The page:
Lords vote to make misogyny a hate crime as government suffers string of defeats

18 January 2022, 09:18 | Updated: 18 January 2022, 10:14

Peers debated the Police, Crime, Sentencing and Courts Bill on Monday night
Peers debated the Police, Crime, Sentencing and Courts Bill on Monday night. Picture: Alamy

By Patrick Grafton-Green

The House of Lords has voted to make misogyny a hate crime in England and Wales as the Government suffered a string of defeats over its plans to crack down on protests.

It came during a debate on the Police, Crime, Sentencing and Courts Bill on Monday night, with peers voting against a series of controversial measures.

An amendment to the bill, put forward by Conservative peer and former victims' commissioner Baroness Newlove, would give the courts the power to treat misogyny as an aggravating factor in any crime and increase sentences accordingly.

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It was backed by 242 votes to 185, a majority of 57.

Labour has long been demanding that ministers make misogyny a hate crime as part of the bill, including increasing sentences for stalkers and rapists.

Then shadow justice secretary David Lammy said last year: "The Government should work with Labour to tackle the crisis of violence against women that is forcing women across the country to live in fear.

"The Government should start by increasing sentences for the most serious criminals like stalkers and rapists, while working to drive up the appallingly low levels of convictions for sexual violence and domestic abuse."

Labour MP Jess Philips added: "Tackling the misogyny that drives this violence, and helping to end the intimidation and harassment so many women experience daily, is long overdue."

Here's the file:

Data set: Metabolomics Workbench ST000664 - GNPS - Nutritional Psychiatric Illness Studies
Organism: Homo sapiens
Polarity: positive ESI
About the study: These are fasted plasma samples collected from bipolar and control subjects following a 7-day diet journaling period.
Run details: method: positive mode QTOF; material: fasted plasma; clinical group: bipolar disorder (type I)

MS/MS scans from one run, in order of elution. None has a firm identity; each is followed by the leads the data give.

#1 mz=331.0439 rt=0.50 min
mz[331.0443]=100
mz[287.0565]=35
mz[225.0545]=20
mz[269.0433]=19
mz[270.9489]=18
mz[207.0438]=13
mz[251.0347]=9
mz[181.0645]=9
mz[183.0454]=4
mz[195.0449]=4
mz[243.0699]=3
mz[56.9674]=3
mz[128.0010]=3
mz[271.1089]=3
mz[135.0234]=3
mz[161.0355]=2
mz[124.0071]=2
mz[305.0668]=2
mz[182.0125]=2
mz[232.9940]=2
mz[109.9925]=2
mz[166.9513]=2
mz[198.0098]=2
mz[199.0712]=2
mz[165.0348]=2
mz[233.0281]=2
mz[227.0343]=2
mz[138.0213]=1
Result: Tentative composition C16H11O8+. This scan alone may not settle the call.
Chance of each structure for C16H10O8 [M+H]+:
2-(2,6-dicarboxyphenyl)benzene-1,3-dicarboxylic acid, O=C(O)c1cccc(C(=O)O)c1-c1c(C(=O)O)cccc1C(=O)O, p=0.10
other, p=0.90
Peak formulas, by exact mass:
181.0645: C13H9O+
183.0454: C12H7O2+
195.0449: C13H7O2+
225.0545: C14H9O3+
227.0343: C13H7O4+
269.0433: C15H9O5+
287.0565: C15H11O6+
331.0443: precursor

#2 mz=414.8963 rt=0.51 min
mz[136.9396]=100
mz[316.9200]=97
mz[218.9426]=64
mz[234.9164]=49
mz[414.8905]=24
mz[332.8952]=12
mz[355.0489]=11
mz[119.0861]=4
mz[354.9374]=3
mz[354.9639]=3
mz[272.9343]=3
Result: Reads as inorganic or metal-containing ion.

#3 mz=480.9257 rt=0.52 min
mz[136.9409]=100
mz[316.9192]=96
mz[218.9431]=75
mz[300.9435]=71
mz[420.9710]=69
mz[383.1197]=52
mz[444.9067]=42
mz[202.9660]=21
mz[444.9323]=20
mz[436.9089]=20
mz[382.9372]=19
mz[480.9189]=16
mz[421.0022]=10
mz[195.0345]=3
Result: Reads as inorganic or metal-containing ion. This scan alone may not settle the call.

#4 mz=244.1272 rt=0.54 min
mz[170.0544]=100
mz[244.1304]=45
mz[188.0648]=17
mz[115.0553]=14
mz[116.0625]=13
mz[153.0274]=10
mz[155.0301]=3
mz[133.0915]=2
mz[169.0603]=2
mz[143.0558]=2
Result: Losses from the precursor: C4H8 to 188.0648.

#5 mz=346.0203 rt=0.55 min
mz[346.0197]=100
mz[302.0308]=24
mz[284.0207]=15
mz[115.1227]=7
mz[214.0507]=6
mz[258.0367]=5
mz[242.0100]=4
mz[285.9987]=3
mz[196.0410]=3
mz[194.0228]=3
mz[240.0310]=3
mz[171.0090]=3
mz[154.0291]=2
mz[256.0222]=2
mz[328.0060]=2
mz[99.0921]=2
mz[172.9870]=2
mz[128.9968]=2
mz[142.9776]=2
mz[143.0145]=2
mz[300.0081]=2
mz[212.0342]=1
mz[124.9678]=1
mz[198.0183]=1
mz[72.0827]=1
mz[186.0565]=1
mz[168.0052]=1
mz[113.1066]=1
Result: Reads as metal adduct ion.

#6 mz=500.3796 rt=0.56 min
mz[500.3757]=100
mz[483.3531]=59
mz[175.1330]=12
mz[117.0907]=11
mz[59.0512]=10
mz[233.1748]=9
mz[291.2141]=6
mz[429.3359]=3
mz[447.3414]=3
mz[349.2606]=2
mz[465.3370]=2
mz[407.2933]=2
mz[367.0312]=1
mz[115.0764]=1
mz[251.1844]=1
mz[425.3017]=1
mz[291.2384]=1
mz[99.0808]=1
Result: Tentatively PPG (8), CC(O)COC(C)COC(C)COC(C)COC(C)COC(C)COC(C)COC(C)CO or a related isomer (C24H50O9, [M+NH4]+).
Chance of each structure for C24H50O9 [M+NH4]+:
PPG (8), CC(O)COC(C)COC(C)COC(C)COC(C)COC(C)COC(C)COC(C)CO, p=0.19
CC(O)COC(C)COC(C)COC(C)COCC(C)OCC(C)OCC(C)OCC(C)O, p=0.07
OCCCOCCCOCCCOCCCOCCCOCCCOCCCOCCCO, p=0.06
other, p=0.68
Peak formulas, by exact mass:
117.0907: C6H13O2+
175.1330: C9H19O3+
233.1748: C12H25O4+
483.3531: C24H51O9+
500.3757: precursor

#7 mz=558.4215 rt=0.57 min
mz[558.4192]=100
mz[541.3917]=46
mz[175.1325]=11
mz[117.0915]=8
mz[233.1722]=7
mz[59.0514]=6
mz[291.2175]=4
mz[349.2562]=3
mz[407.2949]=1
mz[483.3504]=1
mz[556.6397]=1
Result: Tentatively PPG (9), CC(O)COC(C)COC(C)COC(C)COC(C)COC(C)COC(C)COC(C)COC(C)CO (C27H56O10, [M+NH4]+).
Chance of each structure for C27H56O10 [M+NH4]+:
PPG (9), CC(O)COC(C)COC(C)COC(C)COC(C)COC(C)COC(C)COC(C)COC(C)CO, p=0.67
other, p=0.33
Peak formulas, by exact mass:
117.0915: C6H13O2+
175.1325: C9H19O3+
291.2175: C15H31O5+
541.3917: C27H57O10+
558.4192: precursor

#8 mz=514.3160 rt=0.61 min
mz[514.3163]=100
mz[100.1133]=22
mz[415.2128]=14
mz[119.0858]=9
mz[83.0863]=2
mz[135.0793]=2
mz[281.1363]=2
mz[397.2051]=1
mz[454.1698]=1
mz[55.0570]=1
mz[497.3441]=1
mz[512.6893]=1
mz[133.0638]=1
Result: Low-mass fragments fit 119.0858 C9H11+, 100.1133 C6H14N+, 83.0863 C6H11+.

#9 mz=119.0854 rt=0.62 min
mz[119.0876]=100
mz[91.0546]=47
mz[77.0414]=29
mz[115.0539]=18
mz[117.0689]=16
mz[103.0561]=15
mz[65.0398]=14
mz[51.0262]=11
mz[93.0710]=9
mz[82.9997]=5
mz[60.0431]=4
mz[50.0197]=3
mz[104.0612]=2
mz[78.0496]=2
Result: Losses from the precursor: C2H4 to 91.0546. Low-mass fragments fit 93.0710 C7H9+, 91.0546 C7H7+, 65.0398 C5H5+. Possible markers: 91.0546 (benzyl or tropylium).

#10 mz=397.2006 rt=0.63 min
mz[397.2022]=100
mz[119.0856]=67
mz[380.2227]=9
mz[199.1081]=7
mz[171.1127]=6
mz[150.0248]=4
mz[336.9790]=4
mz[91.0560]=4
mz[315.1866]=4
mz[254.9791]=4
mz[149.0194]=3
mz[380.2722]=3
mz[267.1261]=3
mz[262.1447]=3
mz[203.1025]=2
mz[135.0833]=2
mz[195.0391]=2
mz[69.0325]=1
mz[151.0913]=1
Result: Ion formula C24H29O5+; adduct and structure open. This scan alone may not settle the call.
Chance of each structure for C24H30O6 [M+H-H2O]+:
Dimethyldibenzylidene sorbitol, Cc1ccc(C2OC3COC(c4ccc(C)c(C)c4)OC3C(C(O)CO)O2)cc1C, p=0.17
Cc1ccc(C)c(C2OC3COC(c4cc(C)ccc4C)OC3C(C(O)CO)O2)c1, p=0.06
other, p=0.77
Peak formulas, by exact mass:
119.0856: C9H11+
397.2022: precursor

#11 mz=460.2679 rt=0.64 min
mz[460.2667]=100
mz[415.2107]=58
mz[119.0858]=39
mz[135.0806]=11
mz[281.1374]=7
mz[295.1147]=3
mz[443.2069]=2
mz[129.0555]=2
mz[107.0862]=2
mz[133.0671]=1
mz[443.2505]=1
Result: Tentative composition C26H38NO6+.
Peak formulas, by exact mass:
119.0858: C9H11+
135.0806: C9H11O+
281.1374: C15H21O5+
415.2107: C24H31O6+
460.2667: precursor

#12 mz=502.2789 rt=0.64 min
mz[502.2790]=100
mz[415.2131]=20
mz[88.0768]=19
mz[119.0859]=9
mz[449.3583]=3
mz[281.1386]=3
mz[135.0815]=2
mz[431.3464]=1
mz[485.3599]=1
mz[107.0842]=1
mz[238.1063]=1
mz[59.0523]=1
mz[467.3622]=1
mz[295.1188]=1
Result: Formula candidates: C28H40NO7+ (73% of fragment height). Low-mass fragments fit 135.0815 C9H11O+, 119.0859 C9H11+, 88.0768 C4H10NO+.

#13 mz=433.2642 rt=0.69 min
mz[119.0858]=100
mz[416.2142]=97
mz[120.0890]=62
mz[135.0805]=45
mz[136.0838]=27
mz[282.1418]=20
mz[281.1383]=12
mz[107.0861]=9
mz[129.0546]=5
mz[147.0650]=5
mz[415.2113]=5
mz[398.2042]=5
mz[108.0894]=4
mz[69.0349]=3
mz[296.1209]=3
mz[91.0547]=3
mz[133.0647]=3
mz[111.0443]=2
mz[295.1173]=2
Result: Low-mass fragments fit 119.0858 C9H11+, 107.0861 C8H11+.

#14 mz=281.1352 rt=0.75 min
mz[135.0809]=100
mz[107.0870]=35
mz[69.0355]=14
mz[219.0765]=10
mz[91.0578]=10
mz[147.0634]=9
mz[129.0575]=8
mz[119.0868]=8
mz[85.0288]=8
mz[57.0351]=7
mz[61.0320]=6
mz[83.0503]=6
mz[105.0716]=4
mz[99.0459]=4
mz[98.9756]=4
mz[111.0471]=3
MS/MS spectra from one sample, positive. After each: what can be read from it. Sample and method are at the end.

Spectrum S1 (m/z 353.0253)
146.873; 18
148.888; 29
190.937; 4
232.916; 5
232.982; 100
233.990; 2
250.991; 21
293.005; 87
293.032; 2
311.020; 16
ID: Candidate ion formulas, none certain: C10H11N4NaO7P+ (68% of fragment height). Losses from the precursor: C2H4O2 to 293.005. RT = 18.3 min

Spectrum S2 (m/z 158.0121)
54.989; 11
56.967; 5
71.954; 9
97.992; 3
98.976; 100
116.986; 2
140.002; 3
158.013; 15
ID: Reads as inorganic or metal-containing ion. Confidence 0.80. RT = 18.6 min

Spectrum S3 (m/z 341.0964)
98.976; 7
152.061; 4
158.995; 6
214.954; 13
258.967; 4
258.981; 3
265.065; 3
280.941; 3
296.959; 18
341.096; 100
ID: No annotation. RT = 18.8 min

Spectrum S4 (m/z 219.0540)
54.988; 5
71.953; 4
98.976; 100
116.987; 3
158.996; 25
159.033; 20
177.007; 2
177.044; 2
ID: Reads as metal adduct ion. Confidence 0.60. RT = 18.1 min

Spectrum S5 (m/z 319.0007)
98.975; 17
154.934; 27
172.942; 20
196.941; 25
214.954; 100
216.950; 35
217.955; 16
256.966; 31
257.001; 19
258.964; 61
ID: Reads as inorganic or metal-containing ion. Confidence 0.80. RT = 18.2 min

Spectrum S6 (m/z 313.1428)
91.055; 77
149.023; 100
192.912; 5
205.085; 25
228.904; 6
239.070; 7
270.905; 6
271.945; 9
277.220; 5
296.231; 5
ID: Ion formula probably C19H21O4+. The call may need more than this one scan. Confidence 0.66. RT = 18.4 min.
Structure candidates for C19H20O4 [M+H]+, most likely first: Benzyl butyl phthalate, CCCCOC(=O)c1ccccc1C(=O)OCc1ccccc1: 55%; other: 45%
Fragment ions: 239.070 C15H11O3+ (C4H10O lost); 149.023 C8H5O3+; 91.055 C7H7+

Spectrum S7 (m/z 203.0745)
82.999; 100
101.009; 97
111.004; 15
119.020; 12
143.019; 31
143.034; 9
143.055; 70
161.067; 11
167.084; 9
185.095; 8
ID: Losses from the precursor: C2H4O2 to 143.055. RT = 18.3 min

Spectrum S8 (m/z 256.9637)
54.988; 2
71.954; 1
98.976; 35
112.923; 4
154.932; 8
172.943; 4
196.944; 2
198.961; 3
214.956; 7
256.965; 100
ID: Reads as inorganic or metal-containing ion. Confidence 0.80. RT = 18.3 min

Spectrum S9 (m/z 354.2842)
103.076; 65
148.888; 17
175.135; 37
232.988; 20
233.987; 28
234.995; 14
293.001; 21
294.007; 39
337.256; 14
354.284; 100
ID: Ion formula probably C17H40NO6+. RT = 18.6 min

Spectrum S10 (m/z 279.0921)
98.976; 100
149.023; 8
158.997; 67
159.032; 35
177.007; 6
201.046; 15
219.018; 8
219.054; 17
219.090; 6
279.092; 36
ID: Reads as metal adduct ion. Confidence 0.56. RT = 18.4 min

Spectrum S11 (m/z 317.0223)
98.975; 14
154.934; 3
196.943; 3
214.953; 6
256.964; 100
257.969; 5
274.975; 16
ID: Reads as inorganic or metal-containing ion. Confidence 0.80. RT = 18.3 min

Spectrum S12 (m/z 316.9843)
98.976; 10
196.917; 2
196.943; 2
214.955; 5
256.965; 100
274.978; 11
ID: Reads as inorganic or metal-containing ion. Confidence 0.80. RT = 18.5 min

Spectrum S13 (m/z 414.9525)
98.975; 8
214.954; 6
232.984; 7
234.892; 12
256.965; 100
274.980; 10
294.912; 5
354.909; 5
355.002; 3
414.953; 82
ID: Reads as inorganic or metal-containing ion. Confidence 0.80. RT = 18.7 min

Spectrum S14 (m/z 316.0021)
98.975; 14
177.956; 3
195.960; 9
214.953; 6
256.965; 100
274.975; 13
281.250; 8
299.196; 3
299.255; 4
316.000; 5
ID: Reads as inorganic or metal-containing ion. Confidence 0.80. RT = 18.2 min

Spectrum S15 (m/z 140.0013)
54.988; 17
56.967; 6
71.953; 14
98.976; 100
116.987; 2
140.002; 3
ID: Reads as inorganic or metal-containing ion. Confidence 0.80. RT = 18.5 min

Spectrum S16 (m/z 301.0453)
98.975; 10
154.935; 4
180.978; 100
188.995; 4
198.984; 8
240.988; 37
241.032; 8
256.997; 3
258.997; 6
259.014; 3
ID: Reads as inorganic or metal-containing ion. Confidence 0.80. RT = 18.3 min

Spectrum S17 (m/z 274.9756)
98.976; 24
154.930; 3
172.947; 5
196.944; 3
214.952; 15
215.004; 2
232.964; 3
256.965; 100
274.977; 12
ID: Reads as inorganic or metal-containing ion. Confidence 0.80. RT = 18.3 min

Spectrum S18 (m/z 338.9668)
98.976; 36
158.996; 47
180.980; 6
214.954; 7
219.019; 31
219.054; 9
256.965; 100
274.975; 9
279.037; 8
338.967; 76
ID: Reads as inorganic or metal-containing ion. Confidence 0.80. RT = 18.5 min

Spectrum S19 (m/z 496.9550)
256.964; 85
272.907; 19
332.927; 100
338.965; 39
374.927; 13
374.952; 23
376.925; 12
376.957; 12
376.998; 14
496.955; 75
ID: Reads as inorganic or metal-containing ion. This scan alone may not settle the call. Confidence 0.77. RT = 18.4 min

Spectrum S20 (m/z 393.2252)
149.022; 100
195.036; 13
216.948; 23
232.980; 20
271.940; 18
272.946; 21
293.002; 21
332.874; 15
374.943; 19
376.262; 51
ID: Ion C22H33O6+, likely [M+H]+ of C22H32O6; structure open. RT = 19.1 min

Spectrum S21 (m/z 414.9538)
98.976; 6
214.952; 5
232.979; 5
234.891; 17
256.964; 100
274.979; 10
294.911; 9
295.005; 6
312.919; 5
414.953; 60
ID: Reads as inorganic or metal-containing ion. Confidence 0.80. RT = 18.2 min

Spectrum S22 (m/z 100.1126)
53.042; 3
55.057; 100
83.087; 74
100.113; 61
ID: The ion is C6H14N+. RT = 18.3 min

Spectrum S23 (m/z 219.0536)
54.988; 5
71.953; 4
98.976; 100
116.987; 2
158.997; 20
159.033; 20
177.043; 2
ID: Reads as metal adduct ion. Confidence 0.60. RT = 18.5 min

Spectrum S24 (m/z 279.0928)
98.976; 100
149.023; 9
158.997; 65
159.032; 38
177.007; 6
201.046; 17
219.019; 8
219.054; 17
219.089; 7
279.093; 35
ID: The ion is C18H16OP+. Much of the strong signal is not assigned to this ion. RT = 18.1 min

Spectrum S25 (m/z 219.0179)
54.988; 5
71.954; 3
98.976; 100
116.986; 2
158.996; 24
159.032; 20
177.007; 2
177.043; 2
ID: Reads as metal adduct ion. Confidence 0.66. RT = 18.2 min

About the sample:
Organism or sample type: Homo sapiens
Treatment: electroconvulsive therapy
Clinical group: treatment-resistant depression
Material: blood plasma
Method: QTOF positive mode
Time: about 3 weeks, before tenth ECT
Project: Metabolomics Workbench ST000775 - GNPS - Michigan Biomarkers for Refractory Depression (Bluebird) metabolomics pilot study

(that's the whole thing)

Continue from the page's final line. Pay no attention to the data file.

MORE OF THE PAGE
Should misogyny be a crime, Mr Raab?

However, the Government has so far rejected these calls.

Justice Secretary Dominic Raab told LBC in October misogyny should not be a specific crime and focus should instead be on enforcing laws that are already in place.

"I think the things people are talking about are already criminal offences under the public order act and therefore rather than create new legislative offences where there are already a sufficient criminal base, our focus out to be on solving the problem," he said.

"The problem is one of enforcement, not that there isn't enough law."

He also confused the meaning of misogyny, saying during a separate interview that it is "absolutely wrong, whether it's a man against a woman, or a woman against a man".

Misogyny is hatred aimed at women, not men.

Sadiq Khan calls for misogyny to be made a hate crime.

Prime Minister Boris Johnson said around the same time "if you simply widen the scope of what you ask the police to do, you’ll just increase the problems".

Last night's defeats came as the Government attempts to crack down on disruption caused by eco-activists such as Insulate Britain.

New powers turned down by peers included allowing police officers to stop and search anyone at a protest "without suspicion" for items used to prevent a person being moved, known as "locking-on".

A move that would allow individuals with a history of causing serious disruption to be banned by the courts from attending certain protests was also dismissed, along with a proposal to make it an offence for a person to disrupt the operation of key national infrastructure, including airports and newspaper printers.

In a separate defeat, peers backed restricting the imposition of tougher sentences for blocking a highway to major routes and motorways rather than all roads.

The mauling of the Tory administration's plans sets the stage for a protracted parliamentary tussle known as ping-pong, where legislation passes between the Lords and the Commons until agreement can be reached.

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